Due West Church of Christ

Due West Church BuildingThe Due West church started in about 1955 from a group that left the Madison church. Some of the families to begin this new work included the Cautherns and the Halls. They met in a couple of different homes for a while before purchasing the building at the corner of Port and Due West, which is about a mile east of Dickerson Rd.

It is likely, although not certain, that the church left Madison over doctrinal differences involving the relationship of the church to institutions and para-church organizations. The reasons for this conclusion include the timing of the new work (as the debate over the issues were beginning to heat up) and the fact that the Due West took a different position from the Madison church. T. C. Cauthern, and possibly others, attended a debate in Rayon City in Old Hickory that involved Don Rudd. This debate played a pivotal role in his non-institutional convictions. If the church was started over the issues, it would have been the first new non-institutional work started in Nashville.

Elders were appointed in 1958 with T.C. Cauthern, Spade Hall and Frank Nabors serving in that capacity. In Sept. 1956, Guy Roberson came to work at the church as the evangelist, and he would stay until April 1961. During this time, the church would thrive, growing to a Sunday morning attendance of around 150. From accounts of former members, they were a close-knit group who often met outside of services at homes, parks and community centers. Due to their growth, the church moved from the Due West building in 1961 to a location on Old Hickory just off of Dickerson Rd, and they became known as the Bellshire Church. All the members who began the Broadmoor church in 1962 would have attended Due West and Bellshire.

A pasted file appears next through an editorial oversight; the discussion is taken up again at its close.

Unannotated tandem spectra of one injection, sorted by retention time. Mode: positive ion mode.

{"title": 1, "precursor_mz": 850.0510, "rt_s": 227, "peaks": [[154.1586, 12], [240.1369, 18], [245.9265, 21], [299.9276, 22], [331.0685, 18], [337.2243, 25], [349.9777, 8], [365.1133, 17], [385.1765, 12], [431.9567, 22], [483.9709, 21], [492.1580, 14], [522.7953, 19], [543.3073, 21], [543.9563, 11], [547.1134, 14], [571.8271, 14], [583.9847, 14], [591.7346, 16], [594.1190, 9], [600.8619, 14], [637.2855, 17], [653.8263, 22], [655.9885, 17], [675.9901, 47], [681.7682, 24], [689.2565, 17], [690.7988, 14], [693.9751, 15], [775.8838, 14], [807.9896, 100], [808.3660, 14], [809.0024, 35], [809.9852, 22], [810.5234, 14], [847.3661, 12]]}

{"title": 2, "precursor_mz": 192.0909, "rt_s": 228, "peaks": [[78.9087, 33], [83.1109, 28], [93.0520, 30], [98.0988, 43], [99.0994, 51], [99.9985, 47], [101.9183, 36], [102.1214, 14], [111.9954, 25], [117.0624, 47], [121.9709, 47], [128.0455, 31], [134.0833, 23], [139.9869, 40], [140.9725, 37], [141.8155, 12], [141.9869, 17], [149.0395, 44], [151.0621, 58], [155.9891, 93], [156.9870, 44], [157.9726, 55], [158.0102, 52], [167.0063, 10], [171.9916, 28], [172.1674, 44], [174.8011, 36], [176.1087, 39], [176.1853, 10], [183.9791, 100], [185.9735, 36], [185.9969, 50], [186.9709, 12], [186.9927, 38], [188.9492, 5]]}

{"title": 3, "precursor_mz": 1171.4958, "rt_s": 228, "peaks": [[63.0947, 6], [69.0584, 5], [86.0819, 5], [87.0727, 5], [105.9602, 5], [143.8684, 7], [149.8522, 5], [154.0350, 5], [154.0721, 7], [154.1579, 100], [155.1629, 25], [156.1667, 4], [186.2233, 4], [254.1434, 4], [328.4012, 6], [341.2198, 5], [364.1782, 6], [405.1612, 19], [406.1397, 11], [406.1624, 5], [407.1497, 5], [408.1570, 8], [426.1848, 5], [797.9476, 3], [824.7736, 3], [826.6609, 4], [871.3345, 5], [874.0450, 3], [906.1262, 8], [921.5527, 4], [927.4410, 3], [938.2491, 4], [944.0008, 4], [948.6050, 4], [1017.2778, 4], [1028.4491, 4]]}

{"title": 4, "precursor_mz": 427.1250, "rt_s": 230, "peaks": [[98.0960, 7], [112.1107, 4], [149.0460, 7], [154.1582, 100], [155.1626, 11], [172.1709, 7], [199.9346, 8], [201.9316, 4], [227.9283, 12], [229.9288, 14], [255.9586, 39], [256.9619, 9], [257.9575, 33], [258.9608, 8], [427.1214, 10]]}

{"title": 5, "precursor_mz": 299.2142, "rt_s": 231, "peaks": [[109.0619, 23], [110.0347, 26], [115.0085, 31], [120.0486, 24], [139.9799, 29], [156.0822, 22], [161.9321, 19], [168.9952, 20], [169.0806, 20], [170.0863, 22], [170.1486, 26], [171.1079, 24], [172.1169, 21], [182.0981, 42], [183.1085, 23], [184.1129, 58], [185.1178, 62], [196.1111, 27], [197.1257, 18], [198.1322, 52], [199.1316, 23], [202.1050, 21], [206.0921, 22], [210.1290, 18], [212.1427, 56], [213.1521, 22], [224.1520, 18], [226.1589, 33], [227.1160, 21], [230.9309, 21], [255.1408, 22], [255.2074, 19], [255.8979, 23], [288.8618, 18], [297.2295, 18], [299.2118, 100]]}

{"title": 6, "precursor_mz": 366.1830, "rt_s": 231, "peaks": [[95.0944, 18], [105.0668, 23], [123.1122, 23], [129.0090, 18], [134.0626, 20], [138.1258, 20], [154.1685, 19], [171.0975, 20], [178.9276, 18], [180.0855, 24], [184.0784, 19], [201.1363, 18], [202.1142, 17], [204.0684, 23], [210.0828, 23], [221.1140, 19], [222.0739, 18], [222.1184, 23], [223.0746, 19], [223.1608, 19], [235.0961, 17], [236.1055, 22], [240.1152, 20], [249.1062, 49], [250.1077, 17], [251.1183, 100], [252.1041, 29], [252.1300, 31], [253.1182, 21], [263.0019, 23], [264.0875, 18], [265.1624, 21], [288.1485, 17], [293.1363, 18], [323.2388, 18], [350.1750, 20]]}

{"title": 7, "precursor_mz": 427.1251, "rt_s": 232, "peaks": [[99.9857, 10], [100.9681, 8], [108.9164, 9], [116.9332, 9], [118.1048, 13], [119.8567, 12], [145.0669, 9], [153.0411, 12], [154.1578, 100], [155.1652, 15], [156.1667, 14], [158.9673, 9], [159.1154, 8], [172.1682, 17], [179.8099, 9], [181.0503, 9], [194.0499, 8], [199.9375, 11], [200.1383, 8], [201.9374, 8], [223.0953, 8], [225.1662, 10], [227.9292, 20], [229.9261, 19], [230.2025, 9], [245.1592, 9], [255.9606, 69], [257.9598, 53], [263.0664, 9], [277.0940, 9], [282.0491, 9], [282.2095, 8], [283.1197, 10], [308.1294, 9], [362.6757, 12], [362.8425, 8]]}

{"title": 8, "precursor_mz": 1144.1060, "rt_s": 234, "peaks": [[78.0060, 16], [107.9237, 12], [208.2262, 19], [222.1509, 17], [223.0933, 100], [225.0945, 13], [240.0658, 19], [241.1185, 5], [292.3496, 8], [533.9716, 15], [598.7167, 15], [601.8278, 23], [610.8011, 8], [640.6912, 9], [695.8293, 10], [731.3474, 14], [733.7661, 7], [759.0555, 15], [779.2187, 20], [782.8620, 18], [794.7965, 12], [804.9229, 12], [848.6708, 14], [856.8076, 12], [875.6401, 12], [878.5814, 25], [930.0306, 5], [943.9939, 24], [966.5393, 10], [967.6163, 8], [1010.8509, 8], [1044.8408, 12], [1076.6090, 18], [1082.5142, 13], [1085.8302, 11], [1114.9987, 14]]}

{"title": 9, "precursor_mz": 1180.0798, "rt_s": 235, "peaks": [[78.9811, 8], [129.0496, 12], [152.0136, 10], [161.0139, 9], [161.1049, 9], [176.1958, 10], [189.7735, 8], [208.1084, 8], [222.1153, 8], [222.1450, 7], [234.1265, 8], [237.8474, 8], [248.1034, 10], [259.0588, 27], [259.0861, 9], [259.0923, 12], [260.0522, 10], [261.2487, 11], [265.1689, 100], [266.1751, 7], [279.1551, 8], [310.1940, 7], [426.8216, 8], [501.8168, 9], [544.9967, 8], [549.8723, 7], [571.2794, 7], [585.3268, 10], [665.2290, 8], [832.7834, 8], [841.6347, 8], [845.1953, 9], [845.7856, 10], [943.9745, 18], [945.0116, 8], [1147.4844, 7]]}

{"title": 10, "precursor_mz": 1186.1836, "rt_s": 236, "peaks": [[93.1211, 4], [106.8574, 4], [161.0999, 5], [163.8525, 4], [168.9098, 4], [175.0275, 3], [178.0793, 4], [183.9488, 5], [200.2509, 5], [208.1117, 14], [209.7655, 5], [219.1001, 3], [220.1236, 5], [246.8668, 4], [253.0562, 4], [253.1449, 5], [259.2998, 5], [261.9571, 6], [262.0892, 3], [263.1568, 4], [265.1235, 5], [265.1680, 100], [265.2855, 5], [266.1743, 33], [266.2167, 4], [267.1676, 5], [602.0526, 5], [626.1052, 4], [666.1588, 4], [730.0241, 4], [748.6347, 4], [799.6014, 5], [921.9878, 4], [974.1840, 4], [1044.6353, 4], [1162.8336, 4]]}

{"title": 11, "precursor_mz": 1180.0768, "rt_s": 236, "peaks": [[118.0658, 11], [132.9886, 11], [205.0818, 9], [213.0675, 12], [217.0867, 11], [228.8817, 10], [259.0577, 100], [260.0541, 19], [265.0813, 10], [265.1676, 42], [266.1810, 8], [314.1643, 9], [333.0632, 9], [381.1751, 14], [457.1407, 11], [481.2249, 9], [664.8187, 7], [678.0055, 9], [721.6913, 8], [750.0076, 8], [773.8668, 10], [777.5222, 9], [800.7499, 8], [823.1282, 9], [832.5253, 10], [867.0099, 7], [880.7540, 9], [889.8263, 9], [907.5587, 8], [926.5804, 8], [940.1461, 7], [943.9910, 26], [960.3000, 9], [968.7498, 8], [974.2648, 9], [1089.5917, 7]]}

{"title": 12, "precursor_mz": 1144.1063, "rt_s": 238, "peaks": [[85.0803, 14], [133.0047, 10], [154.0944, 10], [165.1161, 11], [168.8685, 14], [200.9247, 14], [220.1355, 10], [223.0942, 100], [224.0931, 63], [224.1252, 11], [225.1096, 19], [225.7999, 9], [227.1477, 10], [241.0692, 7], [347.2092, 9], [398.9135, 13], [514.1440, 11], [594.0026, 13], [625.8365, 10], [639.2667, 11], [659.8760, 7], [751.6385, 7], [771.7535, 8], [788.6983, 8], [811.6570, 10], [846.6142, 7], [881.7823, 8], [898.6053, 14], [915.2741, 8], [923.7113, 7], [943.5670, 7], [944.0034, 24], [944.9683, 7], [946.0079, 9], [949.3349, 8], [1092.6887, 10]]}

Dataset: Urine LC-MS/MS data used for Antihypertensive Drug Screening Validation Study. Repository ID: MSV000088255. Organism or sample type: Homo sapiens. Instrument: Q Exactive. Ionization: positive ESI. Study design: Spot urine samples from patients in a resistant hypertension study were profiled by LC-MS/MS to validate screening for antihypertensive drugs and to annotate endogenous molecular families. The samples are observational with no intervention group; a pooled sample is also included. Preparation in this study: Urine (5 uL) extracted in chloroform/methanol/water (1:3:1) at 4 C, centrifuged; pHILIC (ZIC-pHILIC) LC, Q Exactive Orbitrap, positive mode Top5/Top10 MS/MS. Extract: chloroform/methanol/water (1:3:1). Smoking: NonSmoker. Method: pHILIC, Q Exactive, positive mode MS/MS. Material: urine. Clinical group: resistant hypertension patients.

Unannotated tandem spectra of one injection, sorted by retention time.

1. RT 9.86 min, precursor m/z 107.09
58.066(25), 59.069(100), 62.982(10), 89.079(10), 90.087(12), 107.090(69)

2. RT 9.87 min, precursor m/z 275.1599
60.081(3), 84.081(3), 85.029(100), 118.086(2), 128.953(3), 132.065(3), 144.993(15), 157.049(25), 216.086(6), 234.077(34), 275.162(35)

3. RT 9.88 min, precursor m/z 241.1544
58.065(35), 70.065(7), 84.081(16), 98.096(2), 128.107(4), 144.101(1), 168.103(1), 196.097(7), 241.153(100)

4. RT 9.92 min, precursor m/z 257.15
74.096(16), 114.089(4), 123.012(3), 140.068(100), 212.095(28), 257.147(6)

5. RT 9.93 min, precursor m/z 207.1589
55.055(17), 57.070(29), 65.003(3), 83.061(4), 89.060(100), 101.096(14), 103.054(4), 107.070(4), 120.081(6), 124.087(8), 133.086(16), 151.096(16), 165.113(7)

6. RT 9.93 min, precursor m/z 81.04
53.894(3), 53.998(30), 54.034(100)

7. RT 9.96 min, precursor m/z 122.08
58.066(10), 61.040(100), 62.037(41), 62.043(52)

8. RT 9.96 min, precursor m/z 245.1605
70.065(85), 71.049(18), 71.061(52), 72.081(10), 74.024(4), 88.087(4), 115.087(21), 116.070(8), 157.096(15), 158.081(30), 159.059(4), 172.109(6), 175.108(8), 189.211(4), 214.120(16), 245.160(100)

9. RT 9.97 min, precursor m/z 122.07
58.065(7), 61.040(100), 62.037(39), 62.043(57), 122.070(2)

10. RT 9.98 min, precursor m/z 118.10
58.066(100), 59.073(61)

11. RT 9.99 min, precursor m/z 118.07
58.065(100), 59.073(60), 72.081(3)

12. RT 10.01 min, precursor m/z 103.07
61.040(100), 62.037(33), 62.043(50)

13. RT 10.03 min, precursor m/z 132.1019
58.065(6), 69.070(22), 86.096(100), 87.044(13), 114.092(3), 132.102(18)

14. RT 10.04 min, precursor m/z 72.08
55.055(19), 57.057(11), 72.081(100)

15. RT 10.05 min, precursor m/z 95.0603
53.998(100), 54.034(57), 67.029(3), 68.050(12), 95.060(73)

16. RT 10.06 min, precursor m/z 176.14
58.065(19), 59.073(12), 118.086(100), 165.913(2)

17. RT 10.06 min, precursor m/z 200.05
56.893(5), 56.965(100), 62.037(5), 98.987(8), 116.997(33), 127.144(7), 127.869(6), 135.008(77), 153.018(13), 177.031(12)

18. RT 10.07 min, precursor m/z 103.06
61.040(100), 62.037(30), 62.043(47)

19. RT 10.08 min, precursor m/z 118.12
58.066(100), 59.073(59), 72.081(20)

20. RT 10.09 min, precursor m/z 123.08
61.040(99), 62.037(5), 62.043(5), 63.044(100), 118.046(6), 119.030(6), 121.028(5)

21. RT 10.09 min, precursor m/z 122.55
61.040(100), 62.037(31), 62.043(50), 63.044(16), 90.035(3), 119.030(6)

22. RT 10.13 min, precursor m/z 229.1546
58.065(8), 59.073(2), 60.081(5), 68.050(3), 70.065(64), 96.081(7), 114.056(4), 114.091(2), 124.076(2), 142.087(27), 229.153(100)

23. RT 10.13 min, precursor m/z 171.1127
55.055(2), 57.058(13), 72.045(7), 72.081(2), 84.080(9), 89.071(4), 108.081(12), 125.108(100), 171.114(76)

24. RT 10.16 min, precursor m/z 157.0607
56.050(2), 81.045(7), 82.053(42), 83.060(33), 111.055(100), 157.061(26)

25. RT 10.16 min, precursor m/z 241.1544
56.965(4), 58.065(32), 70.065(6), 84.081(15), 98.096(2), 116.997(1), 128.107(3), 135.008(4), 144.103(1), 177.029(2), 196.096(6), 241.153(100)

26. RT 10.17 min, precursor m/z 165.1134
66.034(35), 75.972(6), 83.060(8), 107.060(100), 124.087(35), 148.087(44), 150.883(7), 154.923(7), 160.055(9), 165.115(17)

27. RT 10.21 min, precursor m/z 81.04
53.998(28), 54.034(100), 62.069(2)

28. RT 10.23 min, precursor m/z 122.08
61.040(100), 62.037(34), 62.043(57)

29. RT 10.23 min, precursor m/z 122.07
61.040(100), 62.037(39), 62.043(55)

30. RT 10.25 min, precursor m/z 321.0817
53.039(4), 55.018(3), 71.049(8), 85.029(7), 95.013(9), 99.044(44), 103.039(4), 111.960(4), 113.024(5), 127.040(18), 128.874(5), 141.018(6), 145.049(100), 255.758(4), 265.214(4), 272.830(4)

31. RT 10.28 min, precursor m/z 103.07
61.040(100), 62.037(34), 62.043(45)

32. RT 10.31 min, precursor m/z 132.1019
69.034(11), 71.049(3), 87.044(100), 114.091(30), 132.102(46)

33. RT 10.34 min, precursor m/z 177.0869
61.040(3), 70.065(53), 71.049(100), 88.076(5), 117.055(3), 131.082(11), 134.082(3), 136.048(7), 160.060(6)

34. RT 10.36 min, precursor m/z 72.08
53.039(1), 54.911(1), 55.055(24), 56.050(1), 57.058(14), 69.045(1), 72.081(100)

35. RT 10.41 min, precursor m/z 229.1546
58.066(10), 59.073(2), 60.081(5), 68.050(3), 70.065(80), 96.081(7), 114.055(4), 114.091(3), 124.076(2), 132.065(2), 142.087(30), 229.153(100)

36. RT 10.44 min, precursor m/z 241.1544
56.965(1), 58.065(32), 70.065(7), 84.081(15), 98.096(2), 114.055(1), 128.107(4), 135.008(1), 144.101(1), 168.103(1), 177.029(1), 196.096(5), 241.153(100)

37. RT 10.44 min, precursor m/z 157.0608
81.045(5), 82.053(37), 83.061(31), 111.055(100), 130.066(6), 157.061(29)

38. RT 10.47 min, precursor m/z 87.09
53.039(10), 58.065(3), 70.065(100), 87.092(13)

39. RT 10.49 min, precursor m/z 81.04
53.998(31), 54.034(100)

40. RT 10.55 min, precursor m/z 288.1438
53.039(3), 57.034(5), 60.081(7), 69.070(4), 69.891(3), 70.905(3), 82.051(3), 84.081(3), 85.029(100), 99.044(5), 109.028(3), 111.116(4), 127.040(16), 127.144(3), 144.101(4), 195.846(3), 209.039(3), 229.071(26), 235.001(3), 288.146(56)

The old church building still stands, and it is currently used by The Bible Missionary Baptist Church (at least according to the sign out front).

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2 Responses to Due West Church of Christ

  1. Sweets, did all of the ‘non-institutional’ churches start as a result from breaking off or leaving an ‘institutional’ church? Are there no churches in the Nashville metro who are currently ‘non-institutional’ who were in existence prior to the controversies of the mid-twentieth century?

    • Jeremy says:

      Hey John, thanks for the question. Due West may have been the first “new” work started, but there were several established works that predated the divisions and went NI. I hope to post some more on the history of these churches. A few of these would include Riverside Dr., Joseph Ave. (now Kemper Heights) and Franklin Rd.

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